We’re two episodes into Star Trek Picard. You can catch our previous review here (score below)…
The advantage to a weekly, episodic show is you essentially are forced, as a writer, to create short stories with self-contained beginnings, middles, and ends. With so many characters in an ensemble cast, you’re forced to spend one week focusing on one or two characters, then switch it up the next week. In this way, the audience never gets too much of one character and the writers have plenty of variety to work with when crafting their stories.
The advantage to a serialized show that’s dumped on a streaming service all at once is, as a writer, you’re able to create one long narrative with a single beginning, middle, and ending, spread out over ten or so installments. In that case, the cast is usually either reduced considerably or kept in groups: Storylines are shared as character-groups go on their own little mini-adventures, before the inevitable big finale. Being serialized, everything happens in a snappy, quick pace, moving from beginning to ending like one, long (but exciting) movie.
There is no advantage to doing a serialized show that’s also released in weekly, episodic doses.
It’s the ultimate square peg/round hole situation. I understand CBS is greedy and wants people to pay for their stupid, sub-par streaming service, so they’re holding Star Trek hostage to do it. But, do they have to be so greedy that they can’t just release all these episodes at once? Of course not, I answer myself, because that would mean subscribing for a month then dropping the service once you’ve finished binging the show.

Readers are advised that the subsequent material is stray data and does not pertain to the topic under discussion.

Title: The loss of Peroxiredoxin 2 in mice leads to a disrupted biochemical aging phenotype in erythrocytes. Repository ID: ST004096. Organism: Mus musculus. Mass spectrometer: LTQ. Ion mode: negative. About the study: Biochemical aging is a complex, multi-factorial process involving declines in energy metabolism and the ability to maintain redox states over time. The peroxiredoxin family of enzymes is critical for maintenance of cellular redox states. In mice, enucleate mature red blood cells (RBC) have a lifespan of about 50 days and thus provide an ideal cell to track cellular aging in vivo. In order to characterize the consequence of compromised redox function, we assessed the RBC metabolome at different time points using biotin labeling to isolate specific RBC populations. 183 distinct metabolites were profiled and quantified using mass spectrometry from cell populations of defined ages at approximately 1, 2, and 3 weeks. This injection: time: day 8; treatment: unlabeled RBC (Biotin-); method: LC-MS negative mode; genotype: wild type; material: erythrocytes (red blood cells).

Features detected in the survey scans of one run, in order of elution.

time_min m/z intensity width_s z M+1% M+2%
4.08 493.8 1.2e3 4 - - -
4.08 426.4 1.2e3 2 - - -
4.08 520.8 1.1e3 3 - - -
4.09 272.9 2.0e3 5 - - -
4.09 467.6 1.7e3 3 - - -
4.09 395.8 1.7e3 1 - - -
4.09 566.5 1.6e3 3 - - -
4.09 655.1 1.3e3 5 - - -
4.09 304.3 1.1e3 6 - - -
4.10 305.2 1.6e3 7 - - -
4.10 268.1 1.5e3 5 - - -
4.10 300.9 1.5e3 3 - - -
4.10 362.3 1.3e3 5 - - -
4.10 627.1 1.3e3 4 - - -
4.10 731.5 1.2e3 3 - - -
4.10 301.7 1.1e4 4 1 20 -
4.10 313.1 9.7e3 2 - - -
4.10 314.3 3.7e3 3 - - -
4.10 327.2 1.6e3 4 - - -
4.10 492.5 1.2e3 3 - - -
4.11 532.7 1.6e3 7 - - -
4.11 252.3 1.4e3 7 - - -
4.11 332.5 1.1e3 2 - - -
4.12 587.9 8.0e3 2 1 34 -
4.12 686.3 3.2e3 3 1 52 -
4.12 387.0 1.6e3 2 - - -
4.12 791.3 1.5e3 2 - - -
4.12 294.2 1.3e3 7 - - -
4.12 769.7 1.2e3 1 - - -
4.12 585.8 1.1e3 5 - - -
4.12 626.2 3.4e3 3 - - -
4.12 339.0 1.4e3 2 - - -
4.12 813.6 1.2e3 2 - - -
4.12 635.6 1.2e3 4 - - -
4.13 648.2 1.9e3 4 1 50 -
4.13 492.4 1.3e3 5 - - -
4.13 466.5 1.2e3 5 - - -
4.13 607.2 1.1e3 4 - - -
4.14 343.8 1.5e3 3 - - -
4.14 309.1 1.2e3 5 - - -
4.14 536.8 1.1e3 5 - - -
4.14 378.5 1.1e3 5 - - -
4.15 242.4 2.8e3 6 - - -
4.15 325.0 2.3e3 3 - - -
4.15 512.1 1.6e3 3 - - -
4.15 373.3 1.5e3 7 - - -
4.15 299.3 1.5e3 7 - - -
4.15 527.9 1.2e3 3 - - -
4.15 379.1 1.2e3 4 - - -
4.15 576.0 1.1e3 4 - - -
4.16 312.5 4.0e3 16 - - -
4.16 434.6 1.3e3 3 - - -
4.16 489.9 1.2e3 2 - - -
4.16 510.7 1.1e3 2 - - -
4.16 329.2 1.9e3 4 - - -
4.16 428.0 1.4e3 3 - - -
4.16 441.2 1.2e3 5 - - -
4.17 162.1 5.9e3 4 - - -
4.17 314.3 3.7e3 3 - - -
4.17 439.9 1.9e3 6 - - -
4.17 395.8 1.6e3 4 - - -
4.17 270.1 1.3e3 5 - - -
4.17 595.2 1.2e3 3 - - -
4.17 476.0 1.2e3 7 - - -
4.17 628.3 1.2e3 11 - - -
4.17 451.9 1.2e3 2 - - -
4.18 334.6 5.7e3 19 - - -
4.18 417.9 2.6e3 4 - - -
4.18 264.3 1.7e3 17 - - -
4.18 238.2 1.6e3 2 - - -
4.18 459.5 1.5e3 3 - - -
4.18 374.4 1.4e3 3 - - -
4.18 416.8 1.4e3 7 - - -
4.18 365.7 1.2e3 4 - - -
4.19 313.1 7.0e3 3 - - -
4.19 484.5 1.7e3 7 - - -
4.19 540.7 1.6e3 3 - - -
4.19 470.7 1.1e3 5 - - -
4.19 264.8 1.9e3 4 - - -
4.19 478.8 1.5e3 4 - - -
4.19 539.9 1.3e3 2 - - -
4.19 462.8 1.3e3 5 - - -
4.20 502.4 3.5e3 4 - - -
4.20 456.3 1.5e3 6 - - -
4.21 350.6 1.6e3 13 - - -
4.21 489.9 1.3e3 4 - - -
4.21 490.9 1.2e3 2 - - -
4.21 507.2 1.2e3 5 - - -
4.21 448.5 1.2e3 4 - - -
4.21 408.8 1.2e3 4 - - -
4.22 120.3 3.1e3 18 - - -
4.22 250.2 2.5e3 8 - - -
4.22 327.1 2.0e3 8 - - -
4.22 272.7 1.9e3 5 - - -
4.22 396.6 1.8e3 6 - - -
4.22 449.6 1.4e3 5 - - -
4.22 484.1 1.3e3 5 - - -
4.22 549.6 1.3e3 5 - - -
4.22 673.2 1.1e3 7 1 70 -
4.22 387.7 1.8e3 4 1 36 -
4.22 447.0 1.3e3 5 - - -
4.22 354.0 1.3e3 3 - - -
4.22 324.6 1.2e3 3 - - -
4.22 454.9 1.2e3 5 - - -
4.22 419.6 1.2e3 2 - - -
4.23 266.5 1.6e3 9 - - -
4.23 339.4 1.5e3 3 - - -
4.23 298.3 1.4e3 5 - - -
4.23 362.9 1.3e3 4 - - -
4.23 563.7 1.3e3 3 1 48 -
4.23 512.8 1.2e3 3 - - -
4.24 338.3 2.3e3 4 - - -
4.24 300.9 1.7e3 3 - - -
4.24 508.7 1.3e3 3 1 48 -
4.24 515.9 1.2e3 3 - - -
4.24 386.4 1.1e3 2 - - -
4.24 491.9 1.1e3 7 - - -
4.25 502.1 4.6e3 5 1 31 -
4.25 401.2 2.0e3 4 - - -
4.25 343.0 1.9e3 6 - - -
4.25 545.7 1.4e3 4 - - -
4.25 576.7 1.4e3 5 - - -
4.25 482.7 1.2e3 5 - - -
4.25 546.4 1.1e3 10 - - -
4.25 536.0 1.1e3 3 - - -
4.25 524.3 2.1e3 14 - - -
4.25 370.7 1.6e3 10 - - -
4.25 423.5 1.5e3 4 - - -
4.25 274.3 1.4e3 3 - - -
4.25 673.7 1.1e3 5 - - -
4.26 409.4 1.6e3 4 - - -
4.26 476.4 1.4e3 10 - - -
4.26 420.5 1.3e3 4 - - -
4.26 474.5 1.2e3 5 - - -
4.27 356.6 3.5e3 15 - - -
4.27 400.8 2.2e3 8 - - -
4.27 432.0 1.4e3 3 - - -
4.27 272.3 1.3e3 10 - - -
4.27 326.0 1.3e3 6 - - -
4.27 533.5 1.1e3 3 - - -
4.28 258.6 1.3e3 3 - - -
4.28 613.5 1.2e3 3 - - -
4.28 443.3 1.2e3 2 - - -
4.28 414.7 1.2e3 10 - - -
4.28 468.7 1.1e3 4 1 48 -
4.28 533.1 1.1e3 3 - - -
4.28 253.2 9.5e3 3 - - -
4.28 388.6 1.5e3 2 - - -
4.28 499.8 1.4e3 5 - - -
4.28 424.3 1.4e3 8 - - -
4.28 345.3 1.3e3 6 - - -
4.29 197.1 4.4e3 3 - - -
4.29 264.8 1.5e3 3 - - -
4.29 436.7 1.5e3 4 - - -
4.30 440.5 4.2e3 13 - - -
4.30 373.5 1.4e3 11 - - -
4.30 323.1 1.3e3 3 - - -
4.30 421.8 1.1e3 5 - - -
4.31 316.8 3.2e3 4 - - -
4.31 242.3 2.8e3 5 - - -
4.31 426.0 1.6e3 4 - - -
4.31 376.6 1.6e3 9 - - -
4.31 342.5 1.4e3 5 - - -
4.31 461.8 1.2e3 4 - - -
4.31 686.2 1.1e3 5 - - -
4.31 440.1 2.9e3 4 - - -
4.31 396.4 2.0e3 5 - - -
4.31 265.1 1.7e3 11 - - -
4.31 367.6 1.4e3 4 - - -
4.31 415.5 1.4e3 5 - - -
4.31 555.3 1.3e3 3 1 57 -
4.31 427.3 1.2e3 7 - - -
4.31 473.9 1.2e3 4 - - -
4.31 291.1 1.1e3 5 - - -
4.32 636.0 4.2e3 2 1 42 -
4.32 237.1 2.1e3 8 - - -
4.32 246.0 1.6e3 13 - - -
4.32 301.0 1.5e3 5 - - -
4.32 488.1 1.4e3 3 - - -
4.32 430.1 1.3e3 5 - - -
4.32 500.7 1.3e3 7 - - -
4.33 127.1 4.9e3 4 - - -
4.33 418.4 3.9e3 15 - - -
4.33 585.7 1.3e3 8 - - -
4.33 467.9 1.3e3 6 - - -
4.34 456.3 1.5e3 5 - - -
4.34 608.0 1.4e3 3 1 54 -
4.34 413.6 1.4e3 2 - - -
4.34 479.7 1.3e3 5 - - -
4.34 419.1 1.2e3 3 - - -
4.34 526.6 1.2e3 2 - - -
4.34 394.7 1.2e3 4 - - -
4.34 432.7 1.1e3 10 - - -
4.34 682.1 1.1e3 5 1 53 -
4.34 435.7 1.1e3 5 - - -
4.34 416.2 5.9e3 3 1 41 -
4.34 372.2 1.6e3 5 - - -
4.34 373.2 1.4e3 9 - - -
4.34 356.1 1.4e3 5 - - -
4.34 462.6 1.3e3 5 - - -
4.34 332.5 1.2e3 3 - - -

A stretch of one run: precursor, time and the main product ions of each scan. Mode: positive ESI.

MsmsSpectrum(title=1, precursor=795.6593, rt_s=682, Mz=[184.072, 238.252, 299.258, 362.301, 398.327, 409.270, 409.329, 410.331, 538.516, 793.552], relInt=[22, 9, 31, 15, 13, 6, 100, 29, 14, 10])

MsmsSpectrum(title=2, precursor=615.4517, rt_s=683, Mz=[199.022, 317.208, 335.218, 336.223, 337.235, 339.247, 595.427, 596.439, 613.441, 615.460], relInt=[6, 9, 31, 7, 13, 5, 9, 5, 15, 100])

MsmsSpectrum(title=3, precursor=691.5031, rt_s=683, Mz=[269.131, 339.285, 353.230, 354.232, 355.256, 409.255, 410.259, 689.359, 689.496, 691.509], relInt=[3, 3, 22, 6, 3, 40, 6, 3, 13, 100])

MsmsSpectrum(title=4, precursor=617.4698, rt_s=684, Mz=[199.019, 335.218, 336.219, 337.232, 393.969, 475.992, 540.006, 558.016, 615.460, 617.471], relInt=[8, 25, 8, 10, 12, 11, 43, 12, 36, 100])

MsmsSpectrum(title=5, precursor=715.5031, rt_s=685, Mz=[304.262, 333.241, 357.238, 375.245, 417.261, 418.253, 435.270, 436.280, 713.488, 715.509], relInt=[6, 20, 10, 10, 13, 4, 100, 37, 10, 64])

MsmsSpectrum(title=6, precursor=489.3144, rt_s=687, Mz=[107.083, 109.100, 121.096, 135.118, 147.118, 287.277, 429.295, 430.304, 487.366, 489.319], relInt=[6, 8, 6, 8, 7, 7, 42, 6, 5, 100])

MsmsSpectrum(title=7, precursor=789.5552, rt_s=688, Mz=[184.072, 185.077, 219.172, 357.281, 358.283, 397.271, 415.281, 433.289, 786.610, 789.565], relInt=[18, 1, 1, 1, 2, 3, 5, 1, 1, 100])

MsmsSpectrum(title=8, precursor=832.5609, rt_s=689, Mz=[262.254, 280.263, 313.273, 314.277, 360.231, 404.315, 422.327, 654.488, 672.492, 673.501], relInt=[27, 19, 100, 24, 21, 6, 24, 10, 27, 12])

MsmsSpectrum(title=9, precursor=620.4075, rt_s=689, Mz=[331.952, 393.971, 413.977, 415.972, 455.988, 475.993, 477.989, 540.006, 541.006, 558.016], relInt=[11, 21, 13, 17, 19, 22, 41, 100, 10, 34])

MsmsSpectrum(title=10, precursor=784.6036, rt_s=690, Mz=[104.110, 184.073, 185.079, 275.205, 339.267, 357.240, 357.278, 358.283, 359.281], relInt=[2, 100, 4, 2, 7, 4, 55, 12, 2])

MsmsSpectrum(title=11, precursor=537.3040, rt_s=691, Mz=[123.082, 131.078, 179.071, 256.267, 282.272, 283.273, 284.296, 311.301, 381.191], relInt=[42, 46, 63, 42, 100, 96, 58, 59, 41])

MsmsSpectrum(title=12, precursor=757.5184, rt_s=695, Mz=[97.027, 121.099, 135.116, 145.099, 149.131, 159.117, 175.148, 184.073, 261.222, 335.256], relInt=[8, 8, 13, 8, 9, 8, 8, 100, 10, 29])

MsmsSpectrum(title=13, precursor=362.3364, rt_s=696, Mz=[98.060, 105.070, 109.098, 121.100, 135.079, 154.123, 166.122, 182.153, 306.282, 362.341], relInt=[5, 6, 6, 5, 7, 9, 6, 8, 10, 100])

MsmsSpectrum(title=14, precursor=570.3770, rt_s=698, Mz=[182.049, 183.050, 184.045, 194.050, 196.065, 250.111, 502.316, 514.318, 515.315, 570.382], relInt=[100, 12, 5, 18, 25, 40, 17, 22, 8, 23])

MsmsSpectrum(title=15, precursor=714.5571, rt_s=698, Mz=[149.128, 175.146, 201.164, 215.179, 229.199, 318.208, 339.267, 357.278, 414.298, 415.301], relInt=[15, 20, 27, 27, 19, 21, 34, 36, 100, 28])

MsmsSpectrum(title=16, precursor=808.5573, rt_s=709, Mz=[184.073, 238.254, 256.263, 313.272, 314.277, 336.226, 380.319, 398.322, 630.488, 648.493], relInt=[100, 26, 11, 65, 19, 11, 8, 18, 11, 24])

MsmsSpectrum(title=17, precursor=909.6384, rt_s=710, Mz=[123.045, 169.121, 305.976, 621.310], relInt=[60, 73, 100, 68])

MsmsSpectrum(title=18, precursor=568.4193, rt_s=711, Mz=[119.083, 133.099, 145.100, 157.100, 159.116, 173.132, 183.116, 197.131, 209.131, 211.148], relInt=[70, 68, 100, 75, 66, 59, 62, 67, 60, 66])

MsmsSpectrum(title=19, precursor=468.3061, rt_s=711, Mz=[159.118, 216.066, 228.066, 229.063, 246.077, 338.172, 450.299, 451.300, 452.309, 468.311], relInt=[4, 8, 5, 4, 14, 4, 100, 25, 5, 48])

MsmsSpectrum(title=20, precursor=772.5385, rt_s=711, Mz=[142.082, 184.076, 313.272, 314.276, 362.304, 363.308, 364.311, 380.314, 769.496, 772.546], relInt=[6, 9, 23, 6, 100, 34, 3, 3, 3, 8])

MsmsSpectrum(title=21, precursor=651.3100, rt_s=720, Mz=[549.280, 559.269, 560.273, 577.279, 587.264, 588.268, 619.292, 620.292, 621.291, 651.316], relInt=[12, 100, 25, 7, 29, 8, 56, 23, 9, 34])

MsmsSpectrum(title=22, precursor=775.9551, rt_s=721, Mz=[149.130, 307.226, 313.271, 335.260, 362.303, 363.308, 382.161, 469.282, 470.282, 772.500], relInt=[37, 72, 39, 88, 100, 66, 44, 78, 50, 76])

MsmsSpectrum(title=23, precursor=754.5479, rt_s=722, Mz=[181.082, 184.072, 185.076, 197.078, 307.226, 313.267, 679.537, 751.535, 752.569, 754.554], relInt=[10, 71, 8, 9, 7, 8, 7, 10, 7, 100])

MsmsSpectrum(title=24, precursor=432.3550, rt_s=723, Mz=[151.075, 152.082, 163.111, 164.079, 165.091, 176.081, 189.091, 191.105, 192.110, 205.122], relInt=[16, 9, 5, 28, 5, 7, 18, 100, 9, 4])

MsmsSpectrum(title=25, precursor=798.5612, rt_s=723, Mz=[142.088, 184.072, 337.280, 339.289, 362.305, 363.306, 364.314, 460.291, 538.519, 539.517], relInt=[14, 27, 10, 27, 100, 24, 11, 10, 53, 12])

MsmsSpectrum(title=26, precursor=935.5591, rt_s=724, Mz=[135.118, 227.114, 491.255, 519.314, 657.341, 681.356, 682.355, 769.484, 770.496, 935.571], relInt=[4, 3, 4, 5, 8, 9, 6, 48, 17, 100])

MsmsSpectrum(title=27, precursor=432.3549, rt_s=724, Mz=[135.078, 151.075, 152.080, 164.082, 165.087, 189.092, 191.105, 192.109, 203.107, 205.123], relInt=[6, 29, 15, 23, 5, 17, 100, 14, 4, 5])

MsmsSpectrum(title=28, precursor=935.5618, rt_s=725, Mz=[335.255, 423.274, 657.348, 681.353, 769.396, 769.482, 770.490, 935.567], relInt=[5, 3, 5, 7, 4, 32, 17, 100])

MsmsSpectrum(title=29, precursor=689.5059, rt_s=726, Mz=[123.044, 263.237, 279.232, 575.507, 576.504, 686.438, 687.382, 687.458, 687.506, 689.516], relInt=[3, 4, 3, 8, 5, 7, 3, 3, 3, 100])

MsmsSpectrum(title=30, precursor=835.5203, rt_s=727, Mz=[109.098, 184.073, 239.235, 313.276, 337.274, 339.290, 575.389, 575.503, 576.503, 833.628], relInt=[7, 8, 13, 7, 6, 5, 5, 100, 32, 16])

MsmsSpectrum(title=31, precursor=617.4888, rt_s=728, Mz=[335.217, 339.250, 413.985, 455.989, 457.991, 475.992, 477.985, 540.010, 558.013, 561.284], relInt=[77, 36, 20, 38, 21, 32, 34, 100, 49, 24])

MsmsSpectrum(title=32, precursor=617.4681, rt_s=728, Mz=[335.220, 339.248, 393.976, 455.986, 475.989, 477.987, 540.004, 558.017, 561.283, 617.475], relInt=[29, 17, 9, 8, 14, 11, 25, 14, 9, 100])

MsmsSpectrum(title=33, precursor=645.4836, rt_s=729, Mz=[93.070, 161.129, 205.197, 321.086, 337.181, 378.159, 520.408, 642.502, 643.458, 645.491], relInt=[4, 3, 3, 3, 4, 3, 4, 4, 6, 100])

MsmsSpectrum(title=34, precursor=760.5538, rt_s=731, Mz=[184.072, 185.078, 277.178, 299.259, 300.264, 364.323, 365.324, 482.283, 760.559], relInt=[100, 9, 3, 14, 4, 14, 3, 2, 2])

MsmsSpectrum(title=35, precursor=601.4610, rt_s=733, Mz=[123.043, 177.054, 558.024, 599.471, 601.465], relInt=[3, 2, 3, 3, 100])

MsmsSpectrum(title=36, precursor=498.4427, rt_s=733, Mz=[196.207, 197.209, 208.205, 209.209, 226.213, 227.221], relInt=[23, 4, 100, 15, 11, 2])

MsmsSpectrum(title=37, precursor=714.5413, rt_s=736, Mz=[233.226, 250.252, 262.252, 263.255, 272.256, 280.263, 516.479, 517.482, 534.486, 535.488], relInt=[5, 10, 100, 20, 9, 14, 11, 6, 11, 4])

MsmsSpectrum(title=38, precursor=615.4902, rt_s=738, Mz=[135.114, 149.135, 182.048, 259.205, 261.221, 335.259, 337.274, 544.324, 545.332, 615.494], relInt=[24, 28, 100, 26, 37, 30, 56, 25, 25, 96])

I say all that to say this: Star Trek Picard is a show with one, big story to tell. At the heart of that story is a mystery. With the Romulans at the forefront, this shouldn’t be a surprise: There are, in fact, mysteries within mysteries, and secret organizations that have other, even more secret organizations pulling the strings. A show with a mystery is fine. A binge-able show with a mystery is fantastic. A weekly-release show with a mystery is frustrating.
Picard asks a lot of questions, both the man and the show around him.
We learn about the Zhat Vash, a secret Romulan organization that’s so secretive, not even the already-secretive Tal Shiar believe they exist…though we don’t know what they want or what they’re planning. We learn what exactly happened when synthetics attacked Mars…though we don’t know why it happened. We learn about Picard’s fractured relationship with the Federation, though we aren’t given enough details or backstory to understand how Starfleet went from an exploration organization (and the Federation from a Galactic peace-keeping organization) to a xenophobic bunch of jerky mcjerkfaces who have the audacity and hubris to say they get to decide who lives and who dies.
That’s some kind of fascism.
And I’m willing to accept it within the context of the story. I’m not willing to accept it if everyone just sort of shrugs and acts like it’s either (A) not a problem, or (B) always been this way. As long as the show tells me the Federation is wrong for their position I’m going to let the story run its course. There are plenty of Star Trek examples where the Federation and/or Starfleet lost its way. I just need the show to reassure me that, yes, this is wrong and it’ll be set right in due time.